The goal of photorefractive keratectomy is to correct your refractive error to improve your vision. PRK may reduce your need for eyeglasses or contact lenses. In some cases, it may even enable you to do without them completely. If you have dry eyes or thin corneas and want to have refractive surgery, PRK may be a good choice for you. This is because some other types of refractive surgery, such as LASIK, are not recommended if you have these conditions. Also, if you lead an active lifestyle or have an active job, PRK may be a better option for you than LASIK or similar procedures. This is because PRK does not involve cutting a flap in your cornea like LASIK and similar surgeries do. If you are highly active, you could accidentally dislodge a corneal flap, causing problems. Some people who have certain lenses put in their eyes during cataract surgery may have PRK to fine-tune their vision.
These are the eligibility requirements for PRK:
- You must be at least 18 years of age (ideally, at least 21 years old, when vision is more likely to have stopped changing).
- Your eye prescription should not have changed in the last year.
- Your refractive error must be one that can be treated with PRK.
- Your corneas must be healthy, and your overall eye health must be generally good.
- You need to have realistic expectations about what PRK can and cannot do for you.
Some people are not candidates for PRK. They include pregnant or nursing women, and people with any of the following:
- An unstable (changing) refractive error
- Skin or other disease that can affect healing
- A history of a lot of scarring
- Cornea abrasions or disease
- Advanced glaucoma
- A cataract affecting vision
- Uncontrolled diabetes
- A history of certain eye infections
During your consultation, we will talk to you about other conditions that may keep you from having PRK. To determine whether you are a candidate for PRK, your ophthalmologist will perform a thorough evaluation, which involves checking the overall health of your eyes, and measuring your cornea, pupil size and refractive error.
Refractive Cataract Surgery
Refractive cataract surgery is a relatively new term, used to describe the merging of traditional cataract surgery with modern refractive surgery techniques. In the past, the goal of cataract surgery was more purely medical and restorative. The surgery was performed when it was medically necessary to remove a cloudy lens to restore a person's ability to see (usually with the aid of eyeglasses or contact lenses after surgery). Refractive cataract surgery has a more aggressive goal: to enable the person with cataracts to regain good vision and to eliminate or greatly reduce their need for corrective eyewear, including reading glasses, after surgery.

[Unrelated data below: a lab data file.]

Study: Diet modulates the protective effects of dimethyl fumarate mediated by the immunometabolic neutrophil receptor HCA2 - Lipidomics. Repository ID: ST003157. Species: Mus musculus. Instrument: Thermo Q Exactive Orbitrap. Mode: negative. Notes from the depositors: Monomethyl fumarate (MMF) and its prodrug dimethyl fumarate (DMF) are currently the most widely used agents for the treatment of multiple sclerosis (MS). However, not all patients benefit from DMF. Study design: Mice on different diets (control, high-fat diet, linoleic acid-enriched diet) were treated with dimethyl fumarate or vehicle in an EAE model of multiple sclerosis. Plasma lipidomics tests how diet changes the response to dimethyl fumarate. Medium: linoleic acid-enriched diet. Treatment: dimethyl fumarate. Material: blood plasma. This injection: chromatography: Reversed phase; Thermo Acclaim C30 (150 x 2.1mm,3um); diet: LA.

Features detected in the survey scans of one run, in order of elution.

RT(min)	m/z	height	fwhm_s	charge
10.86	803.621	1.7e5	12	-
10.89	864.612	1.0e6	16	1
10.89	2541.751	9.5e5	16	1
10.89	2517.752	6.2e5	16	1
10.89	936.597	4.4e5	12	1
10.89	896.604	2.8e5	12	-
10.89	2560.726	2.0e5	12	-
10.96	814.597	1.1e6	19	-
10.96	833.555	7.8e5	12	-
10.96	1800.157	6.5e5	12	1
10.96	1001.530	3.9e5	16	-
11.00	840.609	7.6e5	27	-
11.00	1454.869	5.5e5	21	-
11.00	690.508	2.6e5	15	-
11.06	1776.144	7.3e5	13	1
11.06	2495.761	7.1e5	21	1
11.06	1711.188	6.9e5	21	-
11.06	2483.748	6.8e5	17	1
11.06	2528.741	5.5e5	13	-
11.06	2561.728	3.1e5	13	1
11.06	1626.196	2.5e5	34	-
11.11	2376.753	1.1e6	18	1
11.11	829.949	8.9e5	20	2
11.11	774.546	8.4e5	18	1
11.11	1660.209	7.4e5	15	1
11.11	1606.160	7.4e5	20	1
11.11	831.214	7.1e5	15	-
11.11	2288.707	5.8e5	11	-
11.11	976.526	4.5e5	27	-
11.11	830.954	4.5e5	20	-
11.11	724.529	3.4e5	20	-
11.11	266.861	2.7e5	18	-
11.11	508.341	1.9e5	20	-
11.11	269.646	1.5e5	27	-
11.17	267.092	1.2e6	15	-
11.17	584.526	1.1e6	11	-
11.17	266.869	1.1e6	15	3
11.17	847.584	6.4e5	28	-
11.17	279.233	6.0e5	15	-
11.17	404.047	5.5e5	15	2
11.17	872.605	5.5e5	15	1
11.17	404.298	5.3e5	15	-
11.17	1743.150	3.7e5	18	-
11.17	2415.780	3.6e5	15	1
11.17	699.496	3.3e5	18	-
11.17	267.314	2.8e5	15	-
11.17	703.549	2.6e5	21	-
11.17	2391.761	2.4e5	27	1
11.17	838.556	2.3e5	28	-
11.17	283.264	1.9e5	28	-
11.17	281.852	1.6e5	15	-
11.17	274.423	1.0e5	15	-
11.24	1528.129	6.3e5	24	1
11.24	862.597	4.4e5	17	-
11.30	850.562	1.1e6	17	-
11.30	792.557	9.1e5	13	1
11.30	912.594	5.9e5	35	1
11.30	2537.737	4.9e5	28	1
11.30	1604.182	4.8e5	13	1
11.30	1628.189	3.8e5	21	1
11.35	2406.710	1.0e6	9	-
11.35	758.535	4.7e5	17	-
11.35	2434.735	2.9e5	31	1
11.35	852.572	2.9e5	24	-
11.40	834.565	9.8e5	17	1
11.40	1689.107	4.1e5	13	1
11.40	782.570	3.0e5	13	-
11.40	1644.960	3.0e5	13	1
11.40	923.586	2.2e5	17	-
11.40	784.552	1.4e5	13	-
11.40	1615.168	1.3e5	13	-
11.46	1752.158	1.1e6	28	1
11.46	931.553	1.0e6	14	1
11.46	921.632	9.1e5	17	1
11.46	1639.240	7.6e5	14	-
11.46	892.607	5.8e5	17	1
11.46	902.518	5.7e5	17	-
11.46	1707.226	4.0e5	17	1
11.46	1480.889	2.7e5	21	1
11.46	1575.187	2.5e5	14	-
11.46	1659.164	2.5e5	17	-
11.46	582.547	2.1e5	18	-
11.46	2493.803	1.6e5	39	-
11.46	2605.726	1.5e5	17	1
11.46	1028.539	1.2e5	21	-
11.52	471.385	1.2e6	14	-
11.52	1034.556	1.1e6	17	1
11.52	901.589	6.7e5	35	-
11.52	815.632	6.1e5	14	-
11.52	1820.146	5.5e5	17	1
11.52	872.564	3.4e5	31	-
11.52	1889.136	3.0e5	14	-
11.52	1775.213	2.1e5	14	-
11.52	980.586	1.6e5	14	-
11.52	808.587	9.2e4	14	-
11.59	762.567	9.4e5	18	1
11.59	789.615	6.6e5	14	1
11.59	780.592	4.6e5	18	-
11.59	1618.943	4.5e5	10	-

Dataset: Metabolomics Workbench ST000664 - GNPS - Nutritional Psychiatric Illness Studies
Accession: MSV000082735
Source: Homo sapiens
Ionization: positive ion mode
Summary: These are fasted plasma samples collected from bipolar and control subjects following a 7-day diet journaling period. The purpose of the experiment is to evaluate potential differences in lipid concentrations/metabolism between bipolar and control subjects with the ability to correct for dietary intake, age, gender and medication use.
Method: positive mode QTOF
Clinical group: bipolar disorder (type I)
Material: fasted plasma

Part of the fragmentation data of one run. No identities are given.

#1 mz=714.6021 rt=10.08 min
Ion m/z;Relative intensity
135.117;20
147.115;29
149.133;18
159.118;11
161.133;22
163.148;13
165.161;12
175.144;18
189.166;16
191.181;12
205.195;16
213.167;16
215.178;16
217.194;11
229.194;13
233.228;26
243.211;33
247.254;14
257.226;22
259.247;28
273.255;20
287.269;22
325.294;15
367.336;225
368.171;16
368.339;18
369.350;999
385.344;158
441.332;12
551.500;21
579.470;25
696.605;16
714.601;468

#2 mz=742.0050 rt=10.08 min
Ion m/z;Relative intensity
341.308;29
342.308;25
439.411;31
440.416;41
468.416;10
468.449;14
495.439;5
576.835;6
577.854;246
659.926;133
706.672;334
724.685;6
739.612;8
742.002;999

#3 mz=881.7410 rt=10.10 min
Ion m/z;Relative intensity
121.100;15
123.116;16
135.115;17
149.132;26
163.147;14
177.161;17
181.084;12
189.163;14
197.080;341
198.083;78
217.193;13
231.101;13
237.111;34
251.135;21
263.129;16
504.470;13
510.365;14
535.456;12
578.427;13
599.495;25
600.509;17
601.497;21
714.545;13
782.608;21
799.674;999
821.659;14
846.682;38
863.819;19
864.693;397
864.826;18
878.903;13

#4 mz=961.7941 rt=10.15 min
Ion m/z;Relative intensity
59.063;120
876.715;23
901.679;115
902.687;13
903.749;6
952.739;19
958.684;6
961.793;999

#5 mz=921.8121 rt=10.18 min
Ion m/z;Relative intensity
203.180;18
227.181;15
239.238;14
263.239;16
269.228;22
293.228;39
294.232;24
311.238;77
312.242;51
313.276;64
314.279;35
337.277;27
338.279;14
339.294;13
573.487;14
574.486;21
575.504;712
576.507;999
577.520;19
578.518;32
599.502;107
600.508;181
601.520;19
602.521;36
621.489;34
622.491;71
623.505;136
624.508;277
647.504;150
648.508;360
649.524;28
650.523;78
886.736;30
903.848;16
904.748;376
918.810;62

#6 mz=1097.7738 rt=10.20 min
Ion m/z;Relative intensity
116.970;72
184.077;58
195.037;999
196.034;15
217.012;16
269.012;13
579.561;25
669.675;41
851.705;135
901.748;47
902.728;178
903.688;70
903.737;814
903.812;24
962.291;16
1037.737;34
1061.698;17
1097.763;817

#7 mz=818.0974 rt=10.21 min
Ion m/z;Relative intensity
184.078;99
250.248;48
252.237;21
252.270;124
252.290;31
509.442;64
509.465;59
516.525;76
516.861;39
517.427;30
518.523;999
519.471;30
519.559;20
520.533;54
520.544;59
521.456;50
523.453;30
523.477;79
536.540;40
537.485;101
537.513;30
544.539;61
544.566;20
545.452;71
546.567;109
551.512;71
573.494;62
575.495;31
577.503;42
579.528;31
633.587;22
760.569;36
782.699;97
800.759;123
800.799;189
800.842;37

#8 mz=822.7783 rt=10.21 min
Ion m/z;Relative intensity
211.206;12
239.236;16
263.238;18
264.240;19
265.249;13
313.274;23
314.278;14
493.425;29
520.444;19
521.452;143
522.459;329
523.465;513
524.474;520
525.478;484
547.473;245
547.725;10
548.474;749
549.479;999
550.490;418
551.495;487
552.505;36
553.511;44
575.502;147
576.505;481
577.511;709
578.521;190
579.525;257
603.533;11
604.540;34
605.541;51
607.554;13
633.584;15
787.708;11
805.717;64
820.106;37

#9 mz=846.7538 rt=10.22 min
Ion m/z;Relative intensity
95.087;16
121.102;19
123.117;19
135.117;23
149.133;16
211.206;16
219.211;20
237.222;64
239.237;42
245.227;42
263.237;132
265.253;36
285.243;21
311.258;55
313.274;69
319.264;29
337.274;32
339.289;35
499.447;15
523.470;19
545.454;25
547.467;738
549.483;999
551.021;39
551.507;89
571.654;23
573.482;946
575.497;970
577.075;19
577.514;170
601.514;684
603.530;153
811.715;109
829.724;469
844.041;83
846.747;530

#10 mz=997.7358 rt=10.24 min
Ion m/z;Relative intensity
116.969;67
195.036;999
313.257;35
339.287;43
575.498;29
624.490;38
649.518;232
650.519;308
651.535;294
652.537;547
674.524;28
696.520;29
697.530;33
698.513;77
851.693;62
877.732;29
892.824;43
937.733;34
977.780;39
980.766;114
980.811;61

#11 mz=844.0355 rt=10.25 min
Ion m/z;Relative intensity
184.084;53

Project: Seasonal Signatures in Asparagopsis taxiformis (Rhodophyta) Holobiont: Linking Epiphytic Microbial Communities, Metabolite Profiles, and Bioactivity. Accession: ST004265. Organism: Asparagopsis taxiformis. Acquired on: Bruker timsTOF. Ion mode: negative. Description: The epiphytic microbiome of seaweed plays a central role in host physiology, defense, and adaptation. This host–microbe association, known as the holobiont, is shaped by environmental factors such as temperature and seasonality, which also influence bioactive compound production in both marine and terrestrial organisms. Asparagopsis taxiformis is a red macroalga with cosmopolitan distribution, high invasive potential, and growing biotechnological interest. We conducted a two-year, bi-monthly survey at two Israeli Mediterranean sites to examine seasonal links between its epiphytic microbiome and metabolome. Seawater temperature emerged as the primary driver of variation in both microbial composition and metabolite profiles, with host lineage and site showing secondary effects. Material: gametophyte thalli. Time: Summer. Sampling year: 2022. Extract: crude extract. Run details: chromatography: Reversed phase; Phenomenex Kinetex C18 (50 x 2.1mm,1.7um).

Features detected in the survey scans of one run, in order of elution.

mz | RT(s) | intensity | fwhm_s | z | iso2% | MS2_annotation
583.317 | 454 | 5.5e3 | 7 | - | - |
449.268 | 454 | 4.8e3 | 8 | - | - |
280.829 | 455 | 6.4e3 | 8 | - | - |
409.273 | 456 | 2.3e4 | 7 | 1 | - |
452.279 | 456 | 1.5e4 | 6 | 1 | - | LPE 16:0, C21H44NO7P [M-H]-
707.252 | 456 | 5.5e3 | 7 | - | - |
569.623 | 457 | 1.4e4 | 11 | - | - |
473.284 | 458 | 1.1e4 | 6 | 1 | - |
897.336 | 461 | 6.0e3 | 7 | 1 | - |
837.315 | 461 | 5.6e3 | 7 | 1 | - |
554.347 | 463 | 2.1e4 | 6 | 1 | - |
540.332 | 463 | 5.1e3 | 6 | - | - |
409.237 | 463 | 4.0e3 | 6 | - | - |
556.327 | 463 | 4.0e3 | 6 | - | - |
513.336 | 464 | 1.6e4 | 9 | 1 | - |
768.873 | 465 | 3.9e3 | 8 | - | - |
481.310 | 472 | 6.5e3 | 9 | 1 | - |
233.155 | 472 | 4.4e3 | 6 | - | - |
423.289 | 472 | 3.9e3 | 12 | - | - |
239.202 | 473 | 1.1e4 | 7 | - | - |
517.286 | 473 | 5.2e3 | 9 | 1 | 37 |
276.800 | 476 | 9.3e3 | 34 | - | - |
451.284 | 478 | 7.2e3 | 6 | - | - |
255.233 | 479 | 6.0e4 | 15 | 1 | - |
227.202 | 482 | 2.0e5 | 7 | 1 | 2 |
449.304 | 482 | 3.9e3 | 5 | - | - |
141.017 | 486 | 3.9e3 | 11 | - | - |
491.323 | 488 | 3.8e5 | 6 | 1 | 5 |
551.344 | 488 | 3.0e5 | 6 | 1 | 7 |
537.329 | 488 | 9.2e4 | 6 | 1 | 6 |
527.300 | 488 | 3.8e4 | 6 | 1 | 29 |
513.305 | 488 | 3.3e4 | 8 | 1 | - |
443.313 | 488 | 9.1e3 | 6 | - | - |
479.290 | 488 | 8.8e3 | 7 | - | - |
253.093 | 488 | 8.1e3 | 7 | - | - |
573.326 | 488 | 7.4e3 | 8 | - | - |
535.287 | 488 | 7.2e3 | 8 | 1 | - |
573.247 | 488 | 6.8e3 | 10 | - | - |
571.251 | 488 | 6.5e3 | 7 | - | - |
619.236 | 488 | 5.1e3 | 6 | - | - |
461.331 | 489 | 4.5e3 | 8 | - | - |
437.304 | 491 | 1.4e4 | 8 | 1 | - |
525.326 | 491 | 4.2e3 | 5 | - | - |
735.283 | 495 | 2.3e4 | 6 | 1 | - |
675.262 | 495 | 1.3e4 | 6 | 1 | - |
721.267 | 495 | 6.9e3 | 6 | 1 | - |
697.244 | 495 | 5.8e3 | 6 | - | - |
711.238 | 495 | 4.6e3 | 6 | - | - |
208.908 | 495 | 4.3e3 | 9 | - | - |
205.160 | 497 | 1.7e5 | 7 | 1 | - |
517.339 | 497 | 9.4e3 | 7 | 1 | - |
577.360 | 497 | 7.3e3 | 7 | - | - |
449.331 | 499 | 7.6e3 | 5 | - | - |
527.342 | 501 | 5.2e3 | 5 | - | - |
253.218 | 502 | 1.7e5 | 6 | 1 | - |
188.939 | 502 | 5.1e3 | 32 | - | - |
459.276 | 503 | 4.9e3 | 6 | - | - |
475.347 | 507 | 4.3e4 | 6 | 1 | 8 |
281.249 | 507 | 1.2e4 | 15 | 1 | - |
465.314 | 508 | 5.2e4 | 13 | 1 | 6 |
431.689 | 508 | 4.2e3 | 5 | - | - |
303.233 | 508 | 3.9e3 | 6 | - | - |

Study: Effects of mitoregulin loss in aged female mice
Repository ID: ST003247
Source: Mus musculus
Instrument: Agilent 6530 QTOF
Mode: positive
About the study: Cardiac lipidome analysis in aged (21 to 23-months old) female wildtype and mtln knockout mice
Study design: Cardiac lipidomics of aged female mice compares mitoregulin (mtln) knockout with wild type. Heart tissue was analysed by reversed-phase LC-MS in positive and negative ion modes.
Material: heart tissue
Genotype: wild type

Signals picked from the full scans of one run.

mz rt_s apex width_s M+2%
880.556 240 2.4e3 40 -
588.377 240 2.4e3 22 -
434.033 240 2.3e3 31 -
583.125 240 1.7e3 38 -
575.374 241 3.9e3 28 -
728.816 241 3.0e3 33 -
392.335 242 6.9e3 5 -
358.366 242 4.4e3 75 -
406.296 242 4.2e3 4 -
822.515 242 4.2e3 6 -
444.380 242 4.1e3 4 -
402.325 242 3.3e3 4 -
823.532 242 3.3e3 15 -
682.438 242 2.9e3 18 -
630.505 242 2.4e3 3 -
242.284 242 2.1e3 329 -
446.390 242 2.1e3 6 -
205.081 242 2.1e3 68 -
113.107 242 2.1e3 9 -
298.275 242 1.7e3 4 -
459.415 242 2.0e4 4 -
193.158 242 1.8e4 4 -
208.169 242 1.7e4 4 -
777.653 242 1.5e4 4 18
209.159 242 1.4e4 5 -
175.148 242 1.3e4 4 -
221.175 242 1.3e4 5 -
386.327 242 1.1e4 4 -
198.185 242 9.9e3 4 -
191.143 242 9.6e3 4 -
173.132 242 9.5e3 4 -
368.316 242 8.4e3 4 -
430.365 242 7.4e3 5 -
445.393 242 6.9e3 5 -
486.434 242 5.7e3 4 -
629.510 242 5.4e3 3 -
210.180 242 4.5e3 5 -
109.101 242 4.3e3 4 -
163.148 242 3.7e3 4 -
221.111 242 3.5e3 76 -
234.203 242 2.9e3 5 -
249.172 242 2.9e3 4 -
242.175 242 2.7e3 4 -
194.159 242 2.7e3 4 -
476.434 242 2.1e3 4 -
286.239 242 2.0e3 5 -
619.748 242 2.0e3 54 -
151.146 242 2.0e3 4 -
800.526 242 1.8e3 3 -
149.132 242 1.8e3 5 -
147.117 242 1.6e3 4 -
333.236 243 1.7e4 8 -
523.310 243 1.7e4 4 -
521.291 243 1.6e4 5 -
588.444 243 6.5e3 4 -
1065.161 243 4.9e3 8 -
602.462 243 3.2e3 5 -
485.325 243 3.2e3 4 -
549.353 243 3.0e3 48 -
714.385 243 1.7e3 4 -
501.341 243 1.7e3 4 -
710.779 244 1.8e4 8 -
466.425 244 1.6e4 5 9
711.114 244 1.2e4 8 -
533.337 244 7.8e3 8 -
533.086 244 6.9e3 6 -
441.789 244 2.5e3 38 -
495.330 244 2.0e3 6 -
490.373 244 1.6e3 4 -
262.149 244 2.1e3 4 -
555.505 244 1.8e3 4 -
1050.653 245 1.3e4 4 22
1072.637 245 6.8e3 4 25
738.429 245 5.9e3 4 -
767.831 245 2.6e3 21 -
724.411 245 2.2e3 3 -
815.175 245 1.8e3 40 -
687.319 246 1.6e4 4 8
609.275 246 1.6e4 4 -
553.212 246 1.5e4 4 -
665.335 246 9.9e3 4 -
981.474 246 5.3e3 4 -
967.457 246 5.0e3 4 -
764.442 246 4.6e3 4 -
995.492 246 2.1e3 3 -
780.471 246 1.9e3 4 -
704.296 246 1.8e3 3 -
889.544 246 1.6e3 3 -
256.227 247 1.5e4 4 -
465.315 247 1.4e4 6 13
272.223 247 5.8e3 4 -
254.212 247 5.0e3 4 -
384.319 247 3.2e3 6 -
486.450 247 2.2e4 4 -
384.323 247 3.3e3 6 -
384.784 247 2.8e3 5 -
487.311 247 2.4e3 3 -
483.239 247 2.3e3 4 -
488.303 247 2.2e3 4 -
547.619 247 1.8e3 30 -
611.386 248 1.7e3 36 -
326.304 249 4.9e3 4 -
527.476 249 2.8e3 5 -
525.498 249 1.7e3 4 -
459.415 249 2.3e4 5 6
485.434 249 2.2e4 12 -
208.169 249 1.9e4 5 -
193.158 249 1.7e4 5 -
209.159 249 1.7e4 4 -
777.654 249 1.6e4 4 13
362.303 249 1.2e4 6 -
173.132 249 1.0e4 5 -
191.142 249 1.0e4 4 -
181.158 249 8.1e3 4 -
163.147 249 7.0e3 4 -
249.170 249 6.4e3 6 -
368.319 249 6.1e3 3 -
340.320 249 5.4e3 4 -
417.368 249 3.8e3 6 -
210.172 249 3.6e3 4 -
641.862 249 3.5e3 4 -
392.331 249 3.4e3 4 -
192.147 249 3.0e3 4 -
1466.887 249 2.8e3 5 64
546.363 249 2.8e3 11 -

The introduction of new premium intraocular lenses (IOLs) has been key to the development of refractive cataract surgery. These premium IOLs can rovide good uncorrected visual acuity at all distances after cataract surgery, eliminating or reducing the need for eyeglasses after surgery. In some cases, a person who has a cataract in one eye may choose to have a premium IOL (also called a refractive IOL) implanted in both eyes. The procedure of replacing a natural lens that does not yet have a cataract with a refractive IOL is called refractive lens exchange, or RLE.
Advantages of combining cataract surgery in one eye and RLE in the other eye includ the following:
- A better overall refractive result for more comfortable binocular vision.
- Correction of significant nearsightedness, farsightedness or astigmatism in the eye with the clear natural lens (to avoid the need to wear a contact lens on this eye after cataract surgery on the other eye).
- Correction of presbyopia in the eye with the clear lens to reduce the need for reading glasses.
- Pre-empting the need for cataract surgery at a future date in the eye with the clear natural lens.
- The field of refractive and cataract surgery is changing rapidly. To get the latest information about your options — in both premium IOLs and refractive cataract surgery — request a thorough preoperative consultation with our experts at the Rush Refractive Surgery Center.